The chemical composition of organic aerosols profoundly influences their atmospheric properties, but a detailed understanding of heterogeneous and in-particle reactivity is lacking. We present here a combined experimental and modelling study of the ozonolysis of oleic acid particles. An online mass spectrometry (MS) method, Extractive Electrospray Ionization (EESI), is used to follow the composition of the aerosol at a molecular level in real time; relative changes in the concentrations of both reactants and products are determined during aerosol aging. The results show evidence for multiple non first order reactions involving stabilized Criegee intermediates, including the formation of secondary ozonides and other oligomers. Offline Liquid Chromatography (LC) MS is used to confirm the online MS assignment of the monomeric and dimeric products. We explain the observed EESI-MS chemical composition changes, and chemical and physical data from previous studies, using a process-based aerosol chemistry simulation, the Pretty Good Aerosol Model (PG-AM). In particular, we extend previous studies of reactant loss by demonstrating success in reproducing the time dependence of product formation and the evolving particle size. This advance requires a comprehensive chemical scheme coupled to the partitioning of semivolatile products; relevant reaction and evaporation parameters have been refined using our new measurements in combination with PG-AM.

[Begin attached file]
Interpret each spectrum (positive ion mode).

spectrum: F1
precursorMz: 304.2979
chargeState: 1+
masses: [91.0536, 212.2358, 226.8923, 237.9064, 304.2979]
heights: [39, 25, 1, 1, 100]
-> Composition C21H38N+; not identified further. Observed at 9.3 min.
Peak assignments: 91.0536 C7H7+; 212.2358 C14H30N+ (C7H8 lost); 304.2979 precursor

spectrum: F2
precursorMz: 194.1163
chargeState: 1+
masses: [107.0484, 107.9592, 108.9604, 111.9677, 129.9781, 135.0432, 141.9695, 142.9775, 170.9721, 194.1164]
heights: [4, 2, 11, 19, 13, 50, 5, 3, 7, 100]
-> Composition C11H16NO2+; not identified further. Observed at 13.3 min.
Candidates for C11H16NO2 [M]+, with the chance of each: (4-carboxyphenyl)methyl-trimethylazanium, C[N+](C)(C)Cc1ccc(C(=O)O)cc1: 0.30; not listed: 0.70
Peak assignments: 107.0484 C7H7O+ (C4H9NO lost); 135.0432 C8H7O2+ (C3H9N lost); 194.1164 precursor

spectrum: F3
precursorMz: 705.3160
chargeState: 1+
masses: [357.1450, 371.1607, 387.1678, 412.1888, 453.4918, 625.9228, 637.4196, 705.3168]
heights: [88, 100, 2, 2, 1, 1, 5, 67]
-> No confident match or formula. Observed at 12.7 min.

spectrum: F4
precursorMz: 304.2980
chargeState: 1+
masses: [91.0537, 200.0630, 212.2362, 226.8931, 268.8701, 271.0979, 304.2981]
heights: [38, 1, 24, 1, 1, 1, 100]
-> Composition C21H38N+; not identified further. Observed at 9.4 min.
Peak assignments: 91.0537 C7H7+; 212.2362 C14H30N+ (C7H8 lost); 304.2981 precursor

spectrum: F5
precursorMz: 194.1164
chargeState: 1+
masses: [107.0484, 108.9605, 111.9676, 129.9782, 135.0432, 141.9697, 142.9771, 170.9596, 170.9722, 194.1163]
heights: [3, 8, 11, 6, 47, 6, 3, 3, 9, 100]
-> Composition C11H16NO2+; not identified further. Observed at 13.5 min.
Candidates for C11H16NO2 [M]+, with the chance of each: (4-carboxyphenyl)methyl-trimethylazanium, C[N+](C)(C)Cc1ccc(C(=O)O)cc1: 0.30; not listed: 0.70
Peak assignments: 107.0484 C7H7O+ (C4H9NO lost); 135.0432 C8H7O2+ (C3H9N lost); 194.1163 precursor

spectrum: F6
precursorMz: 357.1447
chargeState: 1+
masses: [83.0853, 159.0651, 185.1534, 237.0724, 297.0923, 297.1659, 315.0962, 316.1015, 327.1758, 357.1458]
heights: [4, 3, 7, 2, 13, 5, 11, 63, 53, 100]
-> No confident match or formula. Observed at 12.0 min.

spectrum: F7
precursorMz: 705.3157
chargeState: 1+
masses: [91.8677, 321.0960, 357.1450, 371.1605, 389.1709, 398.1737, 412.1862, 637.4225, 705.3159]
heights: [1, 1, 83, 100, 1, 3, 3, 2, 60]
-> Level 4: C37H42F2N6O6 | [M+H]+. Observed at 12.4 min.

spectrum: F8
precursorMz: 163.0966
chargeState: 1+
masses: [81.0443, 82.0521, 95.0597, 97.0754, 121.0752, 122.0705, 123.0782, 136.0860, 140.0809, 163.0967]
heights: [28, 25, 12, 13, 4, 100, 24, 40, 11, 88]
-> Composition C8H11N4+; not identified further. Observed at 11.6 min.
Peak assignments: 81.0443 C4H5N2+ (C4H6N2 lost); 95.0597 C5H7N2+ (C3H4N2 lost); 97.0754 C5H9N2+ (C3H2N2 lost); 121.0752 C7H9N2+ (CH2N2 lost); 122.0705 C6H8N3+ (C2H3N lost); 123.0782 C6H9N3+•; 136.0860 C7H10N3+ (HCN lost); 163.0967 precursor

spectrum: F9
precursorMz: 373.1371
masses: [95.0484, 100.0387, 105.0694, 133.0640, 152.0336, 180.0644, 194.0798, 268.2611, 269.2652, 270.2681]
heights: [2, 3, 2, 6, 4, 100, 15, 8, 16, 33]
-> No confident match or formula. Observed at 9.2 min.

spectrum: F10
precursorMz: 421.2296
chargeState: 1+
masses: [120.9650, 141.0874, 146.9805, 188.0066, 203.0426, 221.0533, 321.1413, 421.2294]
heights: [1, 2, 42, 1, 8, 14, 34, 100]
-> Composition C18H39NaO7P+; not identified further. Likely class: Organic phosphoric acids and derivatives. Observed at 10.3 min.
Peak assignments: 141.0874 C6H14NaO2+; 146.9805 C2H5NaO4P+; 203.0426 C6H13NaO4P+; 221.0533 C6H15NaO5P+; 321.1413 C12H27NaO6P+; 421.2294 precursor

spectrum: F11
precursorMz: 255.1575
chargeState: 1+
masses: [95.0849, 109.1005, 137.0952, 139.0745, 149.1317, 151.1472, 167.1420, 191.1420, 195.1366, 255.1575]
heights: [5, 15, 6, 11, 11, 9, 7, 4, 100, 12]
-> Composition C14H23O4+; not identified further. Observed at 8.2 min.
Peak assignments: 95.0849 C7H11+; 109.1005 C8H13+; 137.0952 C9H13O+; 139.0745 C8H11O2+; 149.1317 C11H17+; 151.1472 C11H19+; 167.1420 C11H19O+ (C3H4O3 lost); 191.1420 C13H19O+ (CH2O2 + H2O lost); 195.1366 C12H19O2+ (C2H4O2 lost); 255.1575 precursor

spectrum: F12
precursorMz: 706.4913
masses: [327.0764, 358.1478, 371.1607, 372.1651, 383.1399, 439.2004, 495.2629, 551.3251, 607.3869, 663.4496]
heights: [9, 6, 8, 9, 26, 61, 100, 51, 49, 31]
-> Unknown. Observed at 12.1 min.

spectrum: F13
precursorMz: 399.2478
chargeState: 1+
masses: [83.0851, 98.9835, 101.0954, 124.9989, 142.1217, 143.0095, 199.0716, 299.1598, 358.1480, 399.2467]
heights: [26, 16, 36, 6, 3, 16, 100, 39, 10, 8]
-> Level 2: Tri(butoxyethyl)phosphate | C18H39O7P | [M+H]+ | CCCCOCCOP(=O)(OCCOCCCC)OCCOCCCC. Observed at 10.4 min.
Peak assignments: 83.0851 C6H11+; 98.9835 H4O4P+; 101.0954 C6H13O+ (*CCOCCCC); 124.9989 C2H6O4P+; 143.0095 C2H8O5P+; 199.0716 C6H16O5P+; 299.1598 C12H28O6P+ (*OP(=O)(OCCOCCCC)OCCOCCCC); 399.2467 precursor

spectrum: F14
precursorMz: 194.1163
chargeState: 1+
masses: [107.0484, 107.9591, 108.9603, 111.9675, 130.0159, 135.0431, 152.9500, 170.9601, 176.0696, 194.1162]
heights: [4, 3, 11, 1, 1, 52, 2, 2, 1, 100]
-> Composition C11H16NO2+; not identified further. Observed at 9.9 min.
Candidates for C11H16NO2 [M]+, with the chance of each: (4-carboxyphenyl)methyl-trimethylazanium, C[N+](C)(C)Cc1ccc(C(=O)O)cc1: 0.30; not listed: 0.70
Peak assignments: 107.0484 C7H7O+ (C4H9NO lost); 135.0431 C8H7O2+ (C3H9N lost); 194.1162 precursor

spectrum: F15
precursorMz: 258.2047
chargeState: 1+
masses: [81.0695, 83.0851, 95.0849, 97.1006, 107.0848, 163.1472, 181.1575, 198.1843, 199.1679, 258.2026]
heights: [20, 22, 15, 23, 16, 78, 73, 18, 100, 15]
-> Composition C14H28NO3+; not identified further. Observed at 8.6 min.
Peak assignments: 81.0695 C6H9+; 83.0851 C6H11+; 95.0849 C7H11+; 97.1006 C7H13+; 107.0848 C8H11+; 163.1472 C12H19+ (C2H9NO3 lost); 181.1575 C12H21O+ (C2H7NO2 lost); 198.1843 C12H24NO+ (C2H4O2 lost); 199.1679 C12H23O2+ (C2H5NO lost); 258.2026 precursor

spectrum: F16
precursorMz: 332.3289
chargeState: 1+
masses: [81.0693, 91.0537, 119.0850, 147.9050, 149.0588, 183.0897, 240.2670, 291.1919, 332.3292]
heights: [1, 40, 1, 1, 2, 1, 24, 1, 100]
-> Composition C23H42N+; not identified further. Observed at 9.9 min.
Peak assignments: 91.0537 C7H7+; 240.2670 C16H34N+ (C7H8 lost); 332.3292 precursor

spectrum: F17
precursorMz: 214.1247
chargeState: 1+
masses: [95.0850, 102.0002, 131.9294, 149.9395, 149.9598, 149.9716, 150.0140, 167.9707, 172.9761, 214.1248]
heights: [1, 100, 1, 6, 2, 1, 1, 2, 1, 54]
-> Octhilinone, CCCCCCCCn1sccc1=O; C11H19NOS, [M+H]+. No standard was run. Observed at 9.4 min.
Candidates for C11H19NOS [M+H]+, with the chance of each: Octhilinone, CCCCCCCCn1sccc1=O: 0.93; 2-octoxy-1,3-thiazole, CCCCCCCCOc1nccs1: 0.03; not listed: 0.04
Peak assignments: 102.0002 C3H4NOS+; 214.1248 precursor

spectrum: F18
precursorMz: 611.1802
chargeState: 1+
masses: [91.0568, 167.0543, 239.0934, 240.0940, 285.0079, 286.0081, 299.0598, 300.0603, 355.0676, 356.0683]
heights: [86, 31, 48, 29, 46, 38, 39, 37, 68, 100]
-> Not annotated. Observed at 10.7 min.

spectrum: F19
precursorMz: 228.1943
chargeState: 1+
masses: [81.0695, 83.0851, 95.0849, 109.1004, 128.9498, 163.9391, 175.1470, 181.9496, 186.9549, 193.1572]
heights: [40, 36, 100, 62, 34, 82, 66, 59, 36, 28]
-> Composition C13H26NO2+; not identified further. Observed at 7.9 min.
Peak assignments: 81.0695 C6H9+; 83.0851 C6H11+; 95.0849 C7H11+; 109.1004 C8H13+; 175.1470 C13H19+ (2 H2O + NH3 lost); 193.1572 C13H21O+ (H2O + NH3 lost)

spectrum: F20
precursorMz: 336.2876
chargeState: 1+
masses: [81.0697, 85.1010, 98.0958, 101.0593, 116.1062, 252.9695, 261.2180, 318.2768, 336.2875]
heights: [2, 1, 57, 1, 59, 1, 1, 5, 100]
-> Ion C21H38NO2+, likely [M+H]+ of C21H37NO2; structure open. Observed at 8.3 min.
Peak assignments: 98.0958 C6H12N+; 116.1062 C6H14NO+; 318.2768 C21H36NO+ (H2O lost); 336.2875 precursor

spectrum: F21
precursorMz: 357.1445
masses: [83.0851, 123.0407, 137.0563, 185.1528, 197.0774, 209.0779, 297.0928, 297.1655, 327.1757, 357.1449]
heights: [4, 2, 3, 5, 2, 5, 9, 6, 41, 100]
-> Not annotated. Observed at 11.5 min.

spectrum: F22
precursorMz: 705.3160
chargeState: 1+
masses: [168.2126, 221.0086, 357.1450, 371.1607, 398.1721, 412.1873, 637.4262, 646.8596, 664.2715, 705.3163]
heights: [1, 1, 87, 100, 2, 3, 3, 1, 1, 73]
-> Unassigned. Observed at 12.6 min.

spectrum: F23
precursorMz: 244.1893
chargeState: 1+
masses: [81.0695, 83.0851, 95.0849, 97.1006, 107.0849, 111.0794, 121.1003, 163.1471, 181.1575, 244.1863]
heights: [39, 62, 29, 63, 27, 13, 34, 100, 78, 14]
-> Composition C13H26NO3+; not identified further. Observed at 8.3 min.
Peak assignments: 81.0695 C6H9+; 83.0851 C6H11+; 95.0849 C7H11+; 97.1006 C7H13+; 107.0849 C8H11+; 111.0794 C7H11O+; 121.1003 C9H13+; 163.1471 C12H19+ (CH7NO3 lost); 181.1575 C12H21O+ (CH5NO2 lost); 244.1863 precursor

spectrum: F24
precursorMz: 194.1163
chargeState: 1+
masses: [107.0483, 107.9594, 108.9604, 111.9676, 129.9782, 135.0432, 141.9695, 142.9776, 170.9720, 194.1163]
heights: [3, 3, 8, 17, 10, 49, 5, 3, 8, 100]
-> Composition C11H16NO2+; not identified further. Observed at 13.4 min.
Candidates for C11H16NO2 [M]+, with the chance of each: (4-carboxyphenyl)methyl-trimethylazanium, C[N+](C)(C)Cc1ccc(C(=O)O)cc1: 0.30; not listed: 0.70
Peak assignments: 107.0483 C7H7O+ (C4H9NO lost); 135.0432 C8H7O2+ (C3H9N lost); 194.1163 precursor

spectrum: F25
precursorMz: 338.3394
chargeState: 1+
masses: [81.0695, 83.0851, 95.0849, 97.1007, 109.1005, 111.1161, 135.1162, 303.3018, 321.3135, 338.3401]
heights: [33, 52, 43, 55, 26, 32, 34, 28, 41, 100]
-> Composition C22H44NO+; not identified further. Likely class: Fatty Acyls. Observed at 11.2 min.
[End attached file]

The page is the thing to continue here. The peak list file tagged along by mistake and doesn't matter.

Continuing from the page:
- mass spectrometry
- process model